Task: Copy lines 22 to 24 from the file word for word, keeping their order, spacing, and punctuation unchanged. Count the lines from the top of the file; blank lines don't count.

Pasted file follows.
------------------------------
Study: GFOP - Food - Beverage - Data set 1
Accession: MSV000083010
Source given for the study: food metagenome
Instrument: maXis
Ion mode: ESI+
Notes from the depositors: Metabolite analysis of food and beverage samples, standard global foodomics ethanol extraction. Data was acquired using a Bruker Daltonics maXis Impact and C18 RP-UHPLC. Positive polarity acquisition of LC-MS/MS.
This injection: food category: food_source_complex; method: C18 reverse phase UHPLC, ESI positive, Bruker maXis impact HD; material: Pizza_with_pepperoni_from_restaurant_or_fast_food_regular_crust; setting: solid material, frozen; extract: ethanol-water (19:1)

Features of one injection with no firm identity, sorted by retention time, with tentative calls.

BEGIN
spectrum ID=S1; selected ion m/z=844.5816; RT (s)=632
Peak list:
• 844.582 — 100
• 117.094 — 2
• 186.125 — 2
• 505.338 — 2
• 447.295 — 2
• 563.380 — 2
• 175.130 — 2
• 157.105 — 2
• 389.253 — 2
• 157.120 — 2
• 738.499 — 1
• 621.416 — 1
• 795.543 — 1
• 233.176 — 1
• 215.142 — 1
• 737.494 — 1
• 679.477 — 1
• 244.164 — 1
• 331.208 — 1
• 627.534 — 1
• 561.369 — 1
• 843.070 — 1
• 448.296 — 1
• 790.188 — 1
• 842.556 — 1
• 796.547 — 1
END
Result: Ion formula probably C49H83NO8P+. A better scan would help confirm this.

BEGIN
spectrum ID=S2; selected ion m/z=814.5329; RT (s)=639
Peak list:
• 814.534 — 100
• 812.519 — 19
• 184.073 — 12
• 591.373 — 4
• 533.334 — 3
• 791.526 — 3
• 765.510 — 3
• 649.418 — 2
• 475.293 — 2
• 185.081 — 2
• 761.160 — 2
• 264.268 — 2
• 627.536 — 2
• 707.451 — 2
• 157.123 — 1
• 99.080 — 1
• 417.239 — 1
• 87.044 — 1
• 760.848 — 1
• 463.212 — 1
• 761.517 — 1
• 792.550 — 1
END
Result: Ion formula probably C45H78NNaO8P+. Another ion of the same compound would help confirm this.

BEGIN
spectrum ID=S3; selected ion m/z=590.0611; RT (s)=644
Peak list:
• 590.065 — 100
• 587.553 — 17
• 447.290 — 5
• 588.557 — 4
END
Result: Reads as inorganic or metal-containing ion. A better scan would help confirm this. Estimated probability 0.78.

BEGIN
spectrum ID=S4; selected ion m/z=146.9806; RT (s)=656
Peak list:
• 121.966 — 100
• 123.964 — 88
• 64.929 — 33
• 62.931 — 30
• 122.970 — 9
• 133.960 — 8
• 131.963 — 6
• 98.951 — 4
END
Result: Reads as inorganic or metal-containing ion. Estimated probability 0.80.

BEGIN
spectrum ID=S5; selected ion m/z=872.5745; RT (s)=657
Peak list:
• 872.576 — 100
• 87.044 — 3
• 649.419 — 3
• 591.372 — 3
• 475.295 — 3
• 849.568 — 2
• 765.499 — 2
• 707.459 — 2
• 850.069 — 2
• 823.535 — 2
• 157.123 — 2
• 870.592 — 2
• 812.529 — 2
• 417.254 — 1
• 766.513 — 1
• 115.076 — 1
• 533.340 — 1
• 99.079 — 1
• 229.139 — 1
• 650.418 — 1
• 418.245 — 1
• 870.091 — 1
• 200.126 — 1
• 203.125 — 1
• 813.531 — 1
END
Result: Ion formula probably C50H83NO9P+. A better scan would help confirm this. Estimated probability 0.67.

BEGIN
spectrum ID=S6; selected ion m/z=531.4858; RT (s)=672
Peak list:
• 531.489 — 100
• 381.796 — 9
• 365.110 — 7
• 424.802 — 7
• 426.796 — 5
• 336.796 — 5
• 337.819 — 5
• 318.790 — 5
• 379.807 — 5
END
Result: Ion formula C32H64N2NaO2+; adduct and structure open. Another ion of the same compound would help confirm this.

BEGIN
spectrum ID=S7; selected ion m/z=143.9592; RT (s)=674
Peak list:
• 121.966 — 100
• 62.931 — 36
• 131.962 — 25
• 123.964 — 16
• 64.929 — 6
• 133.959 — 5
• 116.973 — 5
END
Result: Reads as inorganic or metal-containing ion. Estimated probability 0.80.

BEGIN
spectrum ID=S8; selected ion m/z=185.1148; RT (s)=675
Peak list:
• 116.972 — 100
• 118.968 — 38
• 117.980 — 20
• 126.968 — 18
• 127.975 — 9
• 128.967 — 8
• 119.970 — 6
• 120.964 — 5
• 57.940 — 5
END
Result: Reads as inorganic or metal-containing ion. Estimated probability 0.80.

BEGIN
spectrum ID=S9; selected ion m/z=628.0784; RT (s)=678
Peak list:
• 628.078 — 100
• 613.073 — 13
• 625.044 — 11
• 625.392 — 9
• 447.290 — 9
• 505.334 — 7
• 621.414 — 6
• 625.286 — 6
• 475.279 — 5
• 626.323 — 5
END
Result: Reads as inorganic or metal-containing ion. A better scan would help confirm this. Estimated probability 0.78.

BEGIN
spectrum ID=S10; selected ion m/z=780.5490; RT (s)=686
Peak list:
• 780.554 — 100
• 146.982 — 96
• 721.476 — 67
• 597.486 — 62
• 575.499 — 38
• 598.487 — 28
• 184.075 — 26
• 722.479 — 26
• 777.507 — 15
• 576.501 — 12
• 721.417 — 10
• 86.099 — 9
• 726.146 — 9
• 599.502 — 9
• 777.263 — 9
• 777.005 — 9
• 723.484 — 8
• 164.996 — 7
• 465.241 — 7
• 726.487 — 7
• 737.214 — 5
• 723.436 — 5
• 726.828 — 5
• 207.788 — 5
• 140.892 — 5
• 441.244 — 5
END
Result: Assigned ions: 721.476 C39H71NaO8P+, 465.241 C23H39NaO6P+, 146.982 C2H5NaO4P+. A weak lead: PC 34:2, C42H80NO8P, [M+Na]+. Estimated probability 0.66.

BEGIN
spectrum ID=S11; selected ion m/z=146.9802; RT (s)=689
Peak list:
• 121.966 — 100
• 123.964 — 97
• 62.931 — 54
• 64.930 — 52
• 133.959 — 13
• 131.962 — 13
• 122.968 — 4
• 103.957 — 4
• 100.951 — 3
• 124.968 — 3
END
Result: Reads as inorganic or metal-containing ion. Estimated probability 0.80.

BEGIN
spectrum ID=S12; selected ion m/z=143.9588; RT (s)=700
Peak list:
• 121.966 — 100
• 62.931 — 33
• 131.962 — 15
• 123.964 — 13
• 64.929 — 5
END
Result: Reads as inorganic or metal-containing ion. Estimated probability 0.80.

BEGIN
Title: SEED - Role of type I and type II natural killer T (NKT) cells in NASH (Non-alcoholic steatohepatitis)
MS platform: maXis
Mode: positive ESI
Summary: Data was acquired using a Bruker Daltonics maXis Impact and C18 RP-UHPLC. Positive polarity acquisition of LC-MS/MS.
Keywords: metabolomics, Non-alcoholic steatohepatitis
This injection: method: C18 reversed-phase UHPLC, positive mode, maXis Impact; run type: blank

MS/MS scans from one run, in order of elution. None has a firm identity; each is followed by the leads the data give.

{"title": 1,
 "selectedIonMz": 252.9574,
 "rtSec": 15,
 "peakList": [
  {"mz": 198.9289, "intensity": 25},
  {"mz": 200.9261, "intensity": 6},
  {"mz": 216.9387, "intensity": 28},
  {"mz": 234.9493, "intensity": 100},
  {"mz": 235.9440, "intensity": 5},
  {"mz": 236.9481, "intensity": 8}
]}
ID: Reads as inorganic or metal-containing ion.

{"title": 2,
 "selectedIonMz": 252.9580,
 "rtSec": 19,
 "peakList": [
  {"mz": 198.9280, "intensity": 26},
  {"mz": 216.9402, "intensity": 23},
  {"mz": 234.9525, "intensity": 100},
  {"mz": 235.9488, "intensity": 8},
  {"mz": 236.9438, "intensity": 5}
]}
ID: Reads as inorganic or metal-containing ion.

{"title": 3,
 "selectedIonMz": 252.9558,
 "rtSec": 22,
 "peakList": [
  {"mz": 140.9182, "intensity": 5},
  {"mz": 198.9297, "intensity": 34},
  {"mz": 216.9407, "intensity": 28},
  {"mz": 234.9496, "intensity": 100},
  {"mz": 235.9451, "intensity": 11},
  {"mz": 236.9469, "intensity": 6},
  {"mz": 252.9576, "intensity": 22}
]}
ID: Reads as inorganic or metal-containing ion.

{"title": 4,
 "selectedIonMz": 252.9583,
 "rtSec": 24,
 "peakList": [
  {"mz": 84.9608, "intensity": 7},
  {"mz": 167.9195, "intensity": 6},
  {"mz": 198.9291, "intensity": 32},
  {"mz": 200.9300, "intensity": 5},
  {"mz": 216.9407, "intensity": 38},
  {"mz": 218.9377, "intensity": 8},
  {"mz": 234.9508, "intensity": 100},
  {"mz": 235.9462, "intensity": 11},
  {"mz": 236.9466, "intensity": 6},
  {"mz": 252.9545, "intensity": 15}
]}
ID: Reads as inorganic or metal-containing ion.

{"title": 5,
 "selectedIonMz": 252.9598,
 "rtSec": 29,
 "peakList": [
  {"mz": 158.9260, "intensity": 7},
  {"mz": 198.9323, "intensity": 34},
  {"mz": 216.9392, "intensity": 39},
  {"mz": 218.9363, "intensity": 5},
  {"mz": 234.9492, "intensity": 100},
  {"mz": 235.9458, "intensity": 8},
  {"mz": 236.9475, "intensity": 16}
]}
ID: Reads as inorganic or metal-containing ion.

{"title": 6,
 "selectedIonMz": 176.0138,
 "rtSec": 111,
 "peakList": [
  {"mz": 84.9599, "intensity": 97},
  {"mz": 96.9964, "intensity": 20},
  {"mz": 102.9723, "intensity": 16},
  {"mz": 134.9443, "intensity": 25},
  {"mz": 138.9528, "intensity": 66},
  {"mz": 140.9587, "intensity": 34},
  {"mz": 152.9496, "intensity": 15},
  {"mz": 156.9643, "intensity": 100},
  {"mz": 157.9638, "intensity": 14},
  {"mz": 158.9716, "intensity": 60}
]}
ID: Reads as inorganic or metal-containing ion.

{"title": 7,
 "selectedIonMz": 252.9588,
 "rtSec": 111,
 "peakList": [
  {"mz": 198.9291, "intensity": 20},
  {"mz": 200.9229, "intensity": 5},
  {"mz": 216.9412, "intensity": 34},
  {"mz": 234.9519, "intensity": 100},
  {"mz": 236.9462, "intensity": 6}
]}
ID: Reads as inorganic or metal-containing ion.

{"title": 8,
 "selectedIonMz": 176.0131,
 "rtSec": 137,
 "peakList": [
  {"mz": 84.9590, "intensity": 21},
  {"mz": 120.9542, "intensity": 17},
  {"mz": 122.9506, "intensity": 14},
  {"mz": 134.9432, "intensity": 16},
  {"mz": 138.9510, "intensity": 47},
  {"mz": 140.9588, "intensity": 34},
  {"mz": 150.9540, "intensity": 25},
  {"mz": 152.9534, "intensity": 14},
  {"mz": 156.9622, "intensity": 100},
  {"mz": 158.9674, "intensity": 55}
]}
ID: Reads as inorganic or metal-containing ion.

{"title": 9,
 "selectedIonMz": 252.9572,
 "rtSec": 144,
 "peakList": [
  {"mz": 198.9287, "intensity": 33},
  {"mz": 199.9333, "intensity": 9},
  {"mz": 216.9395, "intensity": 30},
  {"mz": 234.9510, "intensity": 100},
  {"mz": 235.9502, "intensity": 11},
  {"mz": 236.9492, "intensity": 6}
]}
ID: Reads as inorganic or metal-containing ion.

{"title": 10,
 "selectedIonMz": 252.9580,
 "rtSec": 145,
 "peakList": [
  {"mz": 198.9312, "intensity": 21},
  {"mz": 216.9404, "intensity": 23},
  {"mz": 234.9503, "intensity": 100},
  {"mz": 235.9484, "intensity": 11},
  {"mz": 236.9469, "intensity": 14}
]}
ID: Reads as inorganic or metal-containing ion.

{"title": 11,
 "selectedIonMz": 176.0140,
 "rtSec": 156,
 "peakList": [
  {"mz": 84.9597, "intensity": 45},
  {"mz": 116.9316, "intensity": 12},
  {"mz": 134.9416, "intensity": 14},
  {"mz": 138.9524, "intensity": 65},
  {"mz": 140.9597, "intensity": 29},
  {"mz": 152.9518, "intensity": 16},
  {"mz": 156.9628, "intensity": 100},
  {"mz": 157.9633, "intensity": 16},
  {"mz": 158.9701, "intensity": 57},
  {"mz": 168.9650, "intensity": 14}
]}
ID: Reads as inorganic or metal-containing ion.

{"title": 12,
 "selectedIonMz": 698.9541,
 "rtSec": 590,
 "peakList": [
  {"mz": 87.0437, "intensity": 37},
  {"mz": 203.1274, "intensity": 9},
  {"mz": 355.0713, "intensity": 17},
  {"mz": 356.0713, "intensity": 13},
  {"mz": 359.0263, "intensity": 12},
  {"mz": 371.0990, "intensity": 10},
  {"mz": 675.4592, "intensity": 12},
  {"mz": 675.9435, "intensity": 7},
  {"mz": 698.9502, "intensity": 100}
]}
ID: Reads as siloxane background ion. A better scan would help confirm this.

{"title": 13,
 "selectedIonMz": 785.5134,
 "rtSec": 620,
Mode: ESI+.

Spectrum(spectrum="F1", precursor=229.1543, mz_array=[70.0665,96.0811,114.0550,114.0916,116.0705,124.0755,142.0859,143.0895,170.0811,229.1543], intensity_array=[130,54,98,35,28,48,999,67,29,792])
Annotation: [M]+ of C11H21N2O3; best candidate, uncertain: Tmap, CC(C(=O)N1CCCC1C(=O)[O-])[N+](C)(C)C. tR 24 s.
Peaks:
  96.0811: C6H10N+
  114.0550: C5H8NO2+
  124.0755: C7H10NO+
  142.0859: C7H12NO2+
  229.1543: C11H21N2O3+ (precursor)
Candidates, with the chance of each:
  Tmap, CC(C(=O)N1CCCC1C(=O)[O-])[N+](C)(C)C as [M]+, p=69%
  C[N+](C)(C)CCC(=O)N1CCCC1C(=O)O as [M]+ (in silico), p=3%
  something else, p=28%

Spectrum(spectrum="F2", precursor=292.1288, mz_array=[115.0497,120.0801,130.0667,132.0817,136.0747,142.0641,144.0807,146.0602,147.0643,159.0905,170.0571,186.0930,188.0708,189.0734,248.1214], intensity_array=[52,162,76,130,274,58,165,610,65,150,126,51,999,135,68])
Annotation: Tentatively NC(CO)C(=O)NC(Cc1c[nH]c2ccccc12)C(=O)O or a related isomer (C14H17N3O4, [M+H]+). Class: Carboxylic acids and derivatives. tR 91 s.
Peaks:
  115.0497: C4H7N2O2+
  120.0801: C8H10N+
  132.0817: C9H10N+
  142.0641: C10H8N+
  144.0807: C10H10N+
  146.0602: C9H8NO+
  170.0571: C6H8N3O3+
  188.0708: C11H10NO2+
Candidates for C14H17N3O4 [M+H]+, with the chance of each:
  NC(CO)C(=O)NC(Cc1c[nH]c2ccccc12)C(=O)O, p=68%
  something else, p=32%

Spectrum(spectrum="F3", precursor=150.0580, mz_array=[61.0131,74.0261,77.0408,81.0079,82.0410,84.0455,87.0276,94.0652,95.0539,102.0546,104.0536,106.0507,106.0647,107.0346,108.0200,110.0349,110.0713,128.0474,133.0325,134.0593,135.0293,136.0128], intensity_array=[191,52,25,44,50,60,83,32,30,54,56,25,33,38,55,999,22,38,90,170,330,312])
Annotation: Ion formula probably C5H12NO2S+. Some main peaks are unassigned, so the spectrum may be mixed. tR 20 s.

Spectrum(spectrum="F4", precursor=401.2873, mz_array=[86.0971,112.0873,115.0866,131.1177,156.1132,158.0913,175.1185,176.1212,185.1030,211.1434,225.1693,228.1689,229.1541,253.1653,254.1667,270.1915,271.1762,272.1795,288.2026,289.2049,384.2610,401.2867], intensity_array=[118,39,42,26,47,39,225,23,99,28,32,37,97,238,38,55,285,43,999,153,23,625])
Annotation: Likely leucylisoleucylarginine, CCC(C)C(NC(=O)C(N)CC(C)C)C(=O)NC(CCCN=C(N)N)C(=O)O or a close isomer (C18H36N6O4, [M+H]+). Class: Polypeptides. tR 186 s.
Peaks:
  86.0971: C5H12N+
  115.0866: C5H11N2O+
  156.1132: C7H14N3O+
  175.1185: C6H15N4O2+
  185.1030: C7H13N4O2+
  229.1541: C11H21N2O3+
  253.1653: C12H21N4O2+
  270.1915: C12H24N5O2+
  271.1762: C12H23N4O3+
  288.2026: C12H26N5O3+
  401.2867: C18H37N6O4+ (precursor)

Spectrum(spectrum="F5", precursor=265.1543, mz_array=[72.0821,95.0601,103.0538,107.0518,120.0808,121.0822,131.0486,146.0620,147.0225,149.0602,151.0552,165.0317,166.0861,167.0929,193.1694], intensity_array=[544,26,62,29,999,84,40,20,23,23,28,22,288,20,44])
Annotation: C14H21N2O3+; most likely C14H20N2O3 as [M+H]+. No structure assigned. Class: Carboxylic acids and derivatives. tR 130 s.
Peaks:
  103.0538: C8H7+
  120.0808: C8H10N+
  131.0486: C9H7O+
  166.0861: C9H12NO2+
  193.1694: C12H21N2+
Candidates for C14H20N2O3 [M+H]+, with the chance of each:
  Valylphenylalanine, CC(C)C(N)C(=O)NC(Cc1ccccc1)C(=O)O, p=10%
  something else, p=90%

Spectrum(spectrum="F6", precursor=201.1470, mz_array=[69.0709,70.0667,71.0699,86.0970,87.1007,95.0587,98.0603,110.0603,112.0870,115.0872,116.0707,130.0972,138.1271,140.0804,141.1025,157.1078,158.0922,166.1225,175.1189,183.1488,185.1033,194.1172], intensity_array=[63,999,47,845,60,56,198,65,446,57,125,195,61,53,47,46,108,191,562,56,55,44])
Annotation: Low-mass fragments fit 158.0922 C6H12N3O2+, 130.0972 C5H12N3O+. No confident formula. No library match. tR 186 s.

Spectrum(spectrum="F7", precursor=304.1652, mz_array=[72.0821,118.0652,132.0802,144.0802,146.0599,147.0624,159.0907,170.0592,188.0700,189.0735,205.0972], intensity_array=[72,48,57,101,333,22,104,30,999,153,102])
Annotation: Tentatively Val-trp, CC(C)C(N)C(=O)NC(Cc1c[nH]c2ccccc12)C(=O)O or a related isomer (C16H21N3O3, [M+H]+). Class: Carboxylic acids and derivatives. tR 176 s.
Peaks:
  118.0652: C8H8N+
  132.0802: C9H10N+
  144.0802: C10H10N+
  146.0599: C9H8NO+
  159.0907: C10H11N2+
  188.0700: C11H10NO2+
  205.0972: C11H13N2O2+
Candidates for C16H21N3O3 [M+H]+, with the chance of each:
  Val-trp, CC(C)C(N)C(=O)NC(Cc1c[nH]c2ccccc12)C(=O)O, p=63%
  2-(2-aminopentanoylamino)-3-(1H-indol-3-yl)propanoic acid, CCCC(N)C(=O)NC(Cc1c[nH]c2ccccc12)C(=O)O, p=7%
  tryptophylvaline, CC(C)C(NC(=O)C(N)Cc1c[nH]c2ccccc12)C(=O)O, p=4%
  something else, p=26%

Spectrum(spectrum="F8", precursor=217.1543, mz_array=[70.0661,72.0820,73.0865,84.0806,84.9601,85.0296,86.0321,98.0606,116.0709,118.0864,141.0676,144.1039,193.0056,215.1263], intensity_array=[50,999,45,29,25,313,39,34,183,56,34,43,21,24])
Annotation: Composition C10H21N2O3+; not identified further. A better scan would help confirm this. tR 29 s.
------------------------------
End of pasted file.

• 738.499 — 1
• 621.416 — 1
• 795.543 — 1